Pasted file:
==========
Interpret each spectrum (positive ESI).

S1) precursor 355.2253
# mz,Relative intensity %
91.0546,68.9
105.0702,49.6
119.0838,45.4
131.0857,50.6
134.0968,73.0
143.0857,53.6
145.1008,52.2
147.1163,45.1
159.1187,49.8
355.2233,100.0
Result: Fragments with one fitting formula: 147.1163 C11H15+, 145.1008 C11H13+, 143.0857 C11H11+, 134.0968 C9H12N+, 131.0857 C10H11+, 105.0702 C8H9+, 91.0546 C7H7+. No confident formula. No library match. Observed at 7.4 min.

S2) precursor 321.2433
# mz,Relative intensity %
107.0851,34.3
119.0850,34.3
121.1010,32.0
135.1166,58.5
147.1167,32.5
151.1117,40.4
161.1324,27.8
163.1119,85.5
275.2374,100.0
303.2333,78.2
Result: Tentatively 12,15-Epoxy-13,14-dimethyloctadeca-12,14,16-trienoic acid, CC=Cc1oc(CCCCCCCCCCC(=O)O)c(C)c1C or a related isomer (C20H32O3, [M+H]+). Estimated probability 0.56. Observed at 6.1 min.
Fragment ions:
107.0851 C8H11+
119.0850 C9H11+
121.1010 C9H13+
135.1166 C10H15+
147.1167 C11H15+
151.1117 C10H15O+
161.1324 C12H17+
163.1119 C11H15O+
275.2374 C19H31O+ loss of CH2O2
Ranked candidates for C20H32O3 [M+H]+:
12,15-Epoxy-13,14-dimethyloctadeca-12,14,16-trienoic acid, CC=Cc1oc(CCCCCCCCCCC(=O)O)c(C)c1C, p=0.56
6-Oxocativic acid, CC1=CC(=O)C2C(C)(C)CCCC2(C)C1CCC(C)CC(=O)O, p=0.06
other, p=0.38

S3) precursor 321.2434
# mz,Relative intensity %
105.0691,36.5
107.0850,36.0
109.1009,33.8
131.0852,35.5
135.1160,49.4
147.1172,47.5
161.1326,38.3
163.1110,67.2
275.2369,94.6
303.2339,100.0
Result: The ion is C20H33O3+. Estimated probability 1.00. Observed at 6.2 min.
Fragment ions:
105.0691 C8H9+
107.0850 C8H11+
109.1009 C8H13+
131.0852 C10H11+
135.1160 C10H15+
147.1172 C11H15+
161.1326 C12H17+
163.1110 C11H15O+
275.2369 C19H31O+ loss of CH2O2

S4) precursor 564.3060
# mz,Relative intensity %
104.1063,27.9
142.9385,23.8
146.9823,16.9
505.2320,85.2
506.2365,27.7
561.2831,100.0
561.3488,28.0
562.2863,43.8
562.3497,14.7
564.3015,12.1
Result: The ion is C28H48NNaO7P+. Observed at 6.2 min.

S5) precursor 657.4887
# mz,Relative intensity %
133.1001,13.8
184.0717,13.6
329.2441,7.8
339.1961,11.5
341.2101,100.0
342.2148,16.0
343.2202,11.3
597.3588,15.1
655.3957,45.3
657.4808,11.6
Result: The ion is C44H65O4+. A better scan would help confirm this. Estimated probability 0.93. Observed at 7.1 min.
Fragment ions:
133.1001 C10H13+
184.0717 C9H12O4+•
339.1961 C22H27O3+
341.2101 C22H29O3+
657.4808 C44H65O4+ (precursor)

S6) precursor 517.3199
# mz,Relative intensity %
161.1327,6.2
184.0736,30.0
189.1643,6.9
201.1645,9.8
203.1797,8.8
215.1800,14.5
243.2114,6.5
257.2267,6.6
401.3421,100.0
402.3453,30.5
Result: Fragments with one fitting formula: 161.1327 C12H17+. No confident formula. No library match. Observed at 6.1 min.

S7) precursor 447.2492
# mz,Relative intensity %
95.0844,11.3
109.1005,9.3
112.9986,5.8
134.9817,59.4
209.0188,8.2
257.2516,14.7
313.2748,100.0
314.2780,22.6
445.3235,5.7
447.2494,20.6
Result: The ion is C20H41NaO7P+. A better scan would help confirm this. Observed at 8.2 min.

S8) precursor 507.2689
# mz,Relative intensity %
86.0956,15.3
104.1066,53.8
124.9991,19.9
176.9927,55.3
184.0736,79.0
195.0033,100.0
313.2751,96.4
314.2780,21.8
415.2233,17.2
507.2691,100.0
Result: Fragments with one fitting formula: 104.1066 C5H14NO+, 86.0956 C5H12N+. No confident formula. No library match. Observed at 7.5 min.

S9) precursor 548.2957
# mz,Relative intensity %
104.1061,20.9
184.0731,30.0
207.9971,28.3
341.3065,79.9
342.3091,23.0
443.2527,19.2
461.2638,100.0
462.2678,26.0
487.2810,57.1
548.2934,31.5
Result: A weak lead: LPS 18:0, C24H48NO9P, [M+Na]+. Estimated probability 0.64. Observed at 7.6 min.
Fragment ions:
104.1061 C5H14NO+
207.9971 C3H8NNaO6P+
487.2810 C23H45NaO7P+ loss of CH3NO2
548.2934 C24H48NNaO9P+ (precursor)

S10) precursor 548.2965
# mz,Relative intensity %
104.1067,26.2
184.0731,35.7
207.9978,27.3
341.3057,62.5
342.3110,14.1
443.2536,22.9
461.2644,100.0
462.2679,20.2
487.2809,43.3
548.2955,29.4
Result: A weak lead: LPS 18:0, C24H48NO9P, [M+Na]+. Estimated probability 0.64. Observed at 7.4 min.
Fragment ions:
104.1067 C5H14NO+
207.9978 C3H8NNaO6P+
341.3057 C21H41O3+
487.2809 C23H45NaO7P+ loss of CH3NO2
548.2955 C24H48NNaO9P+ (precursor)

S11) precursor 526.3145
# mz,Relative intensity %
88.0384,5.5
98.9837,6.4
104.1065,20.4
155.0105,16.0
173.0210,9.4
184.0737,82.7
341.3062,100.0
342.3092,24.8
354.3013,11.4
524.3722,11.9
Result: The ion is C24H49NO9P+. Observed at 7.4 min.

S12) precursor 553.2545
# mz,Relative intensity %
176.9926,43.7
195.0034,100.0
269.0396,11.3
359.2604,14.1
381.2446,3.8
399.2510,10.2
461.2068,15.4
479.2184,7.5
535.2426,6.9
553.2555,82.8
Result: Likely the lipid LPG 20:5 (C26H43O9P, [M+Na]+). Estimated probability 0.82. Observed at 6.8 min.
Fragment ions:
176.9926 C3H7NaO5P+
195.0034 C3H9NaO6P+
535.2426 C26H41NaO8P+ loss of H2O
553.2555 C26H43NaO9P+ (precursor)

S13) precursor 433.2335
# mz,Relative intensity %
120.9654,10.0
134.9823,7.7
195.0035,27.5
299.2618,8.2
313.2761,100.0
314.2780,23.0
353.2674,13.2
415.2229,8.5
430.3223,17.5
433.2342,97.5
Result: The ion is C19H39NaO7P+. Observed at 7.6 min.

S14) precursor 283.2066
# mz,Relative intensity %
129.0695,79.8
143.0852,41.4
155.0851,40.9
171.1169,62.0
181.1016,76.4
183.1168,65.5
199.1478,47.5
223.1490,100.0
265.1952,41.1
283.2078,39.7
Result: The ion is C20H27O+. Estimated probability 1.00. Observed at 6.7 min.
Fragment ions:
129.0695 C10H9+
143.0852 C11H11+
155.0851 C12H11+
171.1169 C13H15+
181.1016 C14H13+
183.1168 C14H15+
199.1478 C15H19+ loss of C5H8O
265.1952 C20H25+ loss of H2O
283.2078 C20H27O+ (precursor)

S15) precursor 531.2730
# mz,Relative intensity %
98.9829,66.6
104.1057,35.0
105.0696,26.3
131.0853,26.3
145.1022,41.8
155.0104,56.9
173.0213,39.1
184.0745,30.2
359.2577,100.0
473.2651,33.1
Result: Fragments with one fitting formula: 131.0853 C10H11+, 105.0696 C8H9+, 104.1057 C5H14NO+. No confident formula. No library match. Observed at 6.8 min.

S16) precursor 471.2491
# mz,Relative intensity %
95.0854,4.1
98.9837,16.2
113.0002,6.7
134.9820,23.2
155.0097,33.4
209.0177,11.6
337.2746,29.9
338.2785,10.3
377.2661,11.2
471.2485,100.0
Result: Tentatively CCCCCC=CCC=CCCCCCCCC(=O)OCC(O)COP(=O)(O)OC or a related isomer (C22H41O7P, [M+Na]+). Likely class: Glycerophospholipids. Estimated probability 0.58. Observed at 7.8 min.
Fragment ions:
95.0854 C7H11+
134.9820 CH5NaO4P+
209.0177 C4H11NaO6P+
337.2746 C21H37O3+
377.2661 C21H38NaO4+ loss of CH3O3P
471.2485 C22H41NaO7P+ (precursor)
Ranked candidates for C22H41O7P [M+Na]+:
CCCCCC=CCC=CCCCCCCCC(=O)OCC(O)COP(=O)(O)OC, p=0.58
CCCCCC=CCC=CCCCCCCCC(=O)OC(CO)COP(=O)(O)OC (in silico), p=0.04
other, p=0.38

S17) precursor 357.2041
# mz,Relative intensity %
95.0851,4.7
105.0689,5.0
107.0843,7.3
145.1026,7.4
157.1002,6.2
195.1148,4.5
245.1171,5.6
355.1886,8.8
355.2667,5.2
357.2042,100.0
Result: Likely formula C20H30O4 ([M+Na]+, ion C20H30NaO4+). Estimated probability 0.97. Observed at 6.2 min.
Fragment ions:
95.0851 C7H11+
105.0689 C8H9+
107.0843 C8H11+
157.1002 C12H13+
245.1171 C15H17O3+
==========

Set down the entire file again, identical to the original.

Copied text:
Interpret each spectrum (positive ESI).

S1) precursor 355.2253
# mz,Relative intensity %
91.0546,68.9
105.0702,49.6
119.0838,45.4
131.0857,50.6
134.0968,73.0
143.0857,53.6
145.1008,52.2
147.1163,45.1
159.1187,49.8
355.2233,100.0
Result: Fragments with one fitting formula: 147.1163 C11H15+, 145.1008 C11H13+, 143.0857 C11H11+, 134.0968 C9H12N+, 131.0857 C10H11+, 105.0702 C8H9+, 91.0546 C7H7+. No confident formula. No library match. Observed at 7.4 min.

S2) precursor 321.2433
# mz,Relative intensity %
107.0851,34.3
119.0850,34.3
121.1010,32.0
135.1166,58.5
147.1167,32.5
151.1117,40.4
161.1324,27.8
163.1119,85.5
275.2374,100.0
303.2333,78.2
Result: Tentatively 12,15-Epoxy-13,14-dimethyloctadeca-12,14,16-trienoic acid, CC=Cc1oc(CCCCCCCCCCC(=O)O)c(C)c1C or a related isomer (C20H32O3, [M+H]+). Estimated probability 0.56. Observed at 6.1 min.
Fragment ions:
107.0851 C8H11+
119.0850 C9H11+
121.1010 C9H13+
135.1166 C10H15+
147.1167 C11H15+
151.1117 C10H15O+
161.1324 C12H17+
163.1119 C11H15O+
275.2374 C19H31O+ loss of CH2O2
Ranked candidates for C20H32O3 [M+H]+:
12,15-Epoxy-13,14-dimethyloctadeca-12,14,16-trienoic acid, CC=Cc1oc(CCCCCCCCCCC(=O)O)c(C)c1C, p=0.56
6-Oxocativic acid, CC1=CC(=O)C2C(C)(C)CCCC2(C)C1CCC(C)CC(=O)O, p=0.06
other, p=0.38

S3) precursor 321.2434
# mz,Relative intensity %
105.0691,36.5
107.0850,36.0
109.1009,33.8
131.0852,35.5
135.1160,49.4
147.1172,47.5
161.1326,38.3
163.1110,67.2
275.2369,94.6
303.2339,100.0
Result: The ion is C20H33O3+. Estimated probability 1.00. Observed at 6.2 min.
Fragment ions:
105.0691 C8H9+
107.0850 C8H11+
109.1009 C8H13+
131.0852 C10H11+
135.1160 C10H15+
147.1172 C11H15+
161.1326 C12H17+
163.1110 C11H15O+
275.2369 C19H31O+ loss of CH2O2

S4) precursor 564.3060
# mz,Relative intensity %
104.1063,27.9
142.9385,23.8
146.9823,16.9
505.2320,85.2
506.2365,27.7
561.2831,100.0
561.3488,28.0
562.2863,43.8
562.3497,14.7
564.3015,12.1
Result: The ion is C28H48NNaO7P+. Observed at 6.2 min.

S5) precursor 657.4887
# mz,Relative intensity %
133.1001,13.8
184.0717,13.6
329.2441,7.8
339.1961,11.5
341.2101,100.0
342.2148,16.0
343.2202,11.3
597.3588,15.1
655.3957,45.3
657.4808,11.6
Result: The ion is C44H65O4+. A better scan would help confirm this. Estimated probability 0.93. Observed at 7.1 min.
Fragment ions:
133.1001 C10H13+
184.0717 C9H12O4+•
339.1961 C22H27O3+
341.2101 C22H29O3+
657.4808 C44H65O4+ (precursor)

S6) precursor 517.3199
# mz,Relative intensity %
161.1327,6.2
184.0736,30.0
189.1643,6.9
201.1645,9.8
203.1797,8.8
215.1800,14.5
243.2114,6.5
257.2267,6.6
401.3421,100.0
402.3453,30.5
Result: Fragments with one fitting formula: 161.1327 C12H17+. No confident formula. No library match. Observed at 6.1 min.

S7) precursor 447.2492
# mz,Relative intensity %
95.0844,11.3
109.1005,9.3
112.9986,5.8
134.9817,59.4
209.0188,8.2
257.2516,14.7
313.2748,100.0
314.2780,22.6
445.3235,5.7
447.2494,20.6
Result: The ion is C20H41NaO7P+. A better scan would help confirm this. Observed at 8.2 min.

S8) precursor 507.2689
# mz,Relative intensity %
86.0956,15.3
104.1066,53.8
124.9991,19.9
176.9927,55.3
184.0736,79.0
195.0033,100.0
313.2751,96.4
314.2780,21.8
415.2233,17.2
507.2691,100.0
Result: Fragments with one fitting formula: 104.1066 C5H14NO+, 86.0956 C5H12N+. No confident formula. No library match. Observed at 7.5 min.

S9) precursor 548.2957
# mz,Relative intensity %
104.1061,20.9
184.0731,30.0
207.9971,28.3
341.3065,79.9
342.3091,23.0
443.2527,19.2
461.2638,100.0
462.2678,26.0
487.2810,57.1
548.2934,31.5
Result: A weak lead: LPS 18:0, C24H48NO9P, [M+Na]+. Estimated probability 0.64. Observed at 7.6 min.
Fragment ions:
104.1061 C5H14NO+
207.9971 C3H8NNaO6P+
487.2810 C23H45NaO7P+ loss of CH3NO2
548.2934 C24H48NNaO9P+ (precursor)

S10) precursor 548.2965
# mz,Relative intensity %
104.1067,26.2
184.0731,35.7
207.9978,27.3
341.3057,62.5
342.3110,14.1
443.2536,22.9
461.2644,100.0
462.2679,20.2
487.2809,43.3
548.2955,29.4
Result: A weak lead: LPS 18:0, C24H48NO9P, [M+Na]+. Estimated probability 0.64. Observed at 7.4 min.
Fragment ions:
104.1067 C5H14NO+
207.9978 C3H8NNaO6P+
341.3057 C21H41O3+
487.2809 C23H45NaO7P+ loss of CH3NO2
548.2955 C24H48NNaO9P+ (precursor)

S11) precursor 526.3145
# mz,Relative intensity %
88.0384,5.5
98.9837,6.4
104.1065,20.4
155.0105,16.0
173.0210,9.4
184.0737,82.7
341.3062,100.0
342.3092,24.8
354.3013,11.4
524.3722,11.9
Result: The ion is C24H49NO9P+. Observed at 7.4 min.

S12) precursor 553.2545
# mz,Relative intensity %
176.9926,43.7
195.0034,100.0
269.0396,11.3
359.2604,14.1
381.2446,3.8
399.2510,10.2
461.2068,15.4
479.2184,7.5
535.2426,6.9
553.2555,82.8
Result: Likely the lipid LPG 20:5 (C26H43O9P, [M+Na]+). Estimated probability 0.82. Observed at 6.8 min.
Fragment ions:
176.9926 C3H7NaO5P+
195.0034 C3H9NaO6P+
535.2426 C26H41NaO8P+ loss of H2O
553.2555 C26H43NaO9P+ (precursor)

S13) precursor 433.2335
# mz,Relative intensity %
120.9654,10.0
134.9823,7.7
195.0035,27.5
299.2618,8.2
313.2761,100.0
314.2780,23.0
353.2674,13.2
415.2229,8.5
430.3223,17.5
433.2342,97.5
Result: The ion is C19H39NaO7P+. Observed at 7.6 min.

S14) precursor 283.2066
# mz,Relative intensity %
129.0695,79.8
143.0852,41.4
155.0851,40.9
171.1169,62.0
181.1016,76.4
183.1168,65.5
199.1478,47.5
223.1490,100.0
265.1952,41.1
283.2078,39.7
Result: The ion is C20H27O+. Estimated probability 1.00. Observed at 6.7 min.
Fragment ions:
129.0695 C10H9+
143.0852 C11H11+
155.0851 C12H11+
171.1169 C13H15+
181.1016 C14H13+
183.1168 C14H15+
199.1478 C15H19+ loss of C5H8O
265.1952 C20H25+ loss of H2O
283.2078 C20H27O+ (precursor)

S15) precursor 531.2730
# mz,Relative intensity %
98.9829,66.6
104.1057,35.0
105.0696,26.3
131.0853,26.3
145.1022,41.8
155.0104,56.9
173.0213,39.1
184.0745,30.2
359.2577,100.0
473.2651,33.1
Result: Fragments with one fitting formula: 131.0853 C10H11+, 105.0696 C8H9+, 104.1057 C5H14NO+. No confident formula. No library match. Observed at 6.8 min.

S16) precursor 471.2491
# mz,Relative intensity %
95.0854,4.1
98.9837,16.2
113.0002,6.7
134.9820,23.2
155.0097,33.4
209.0177,11.6
337.2746,29.9
338.2785,10.3
377.2661,11.2
471.2485,100.0
Result: Tentatively CCCCCC=CCC=CCCCCCCCC(=O)OCC(O)COP(=O)(O)OC or a related isomer (C22H41O7P, [M+Na]+). Likely class: Glycerophospholipids. Estimated probability 0.58. Observed at 7.8 min.
Fragment ions:
95.0854 C7H11+
134.9820 CH5NaO4P+
209.0177 C4H11NaO6P+
337.2746 C21H37O3+
377.2661 C21H38NaO4+ loss of CH3O3P
471.2485 C22H41NaO7P+ (precursor)
Ranked candidates for C22H41O7P [M+Na]+:
CCCCCC=CCC=CCCCCCCCC(=O)OCC(O)COP(=O)(O)OC, p=0.58
CCCCCC=CCC=CCCCCCCCC(=O)OC(CO)COP(=O)(O)OC (in silico), p=0.04
other, p=0.38

S17) precursor 357.2041
# mz,Relative intensity %
95.0851,4.7
105.0689,5.0
107.0843,7.3
145.1026,7.4
157.1002,6.2
195.1148,4.5
245.1171,5.6
355.1886,8.8
355.2667,5.2
357.2042,100.0
Result: Likely formula C20H30O4 ([M+Na]+, ion C20H30NaO4+). Estimated probability 0.97. Observed at 6.2 min.
Fragment ions:
95.0851 C7H11+
105.0689 C8H9+
107.0843 C8H11+
157.1002 C12H13+
245.1171 C15H17O3+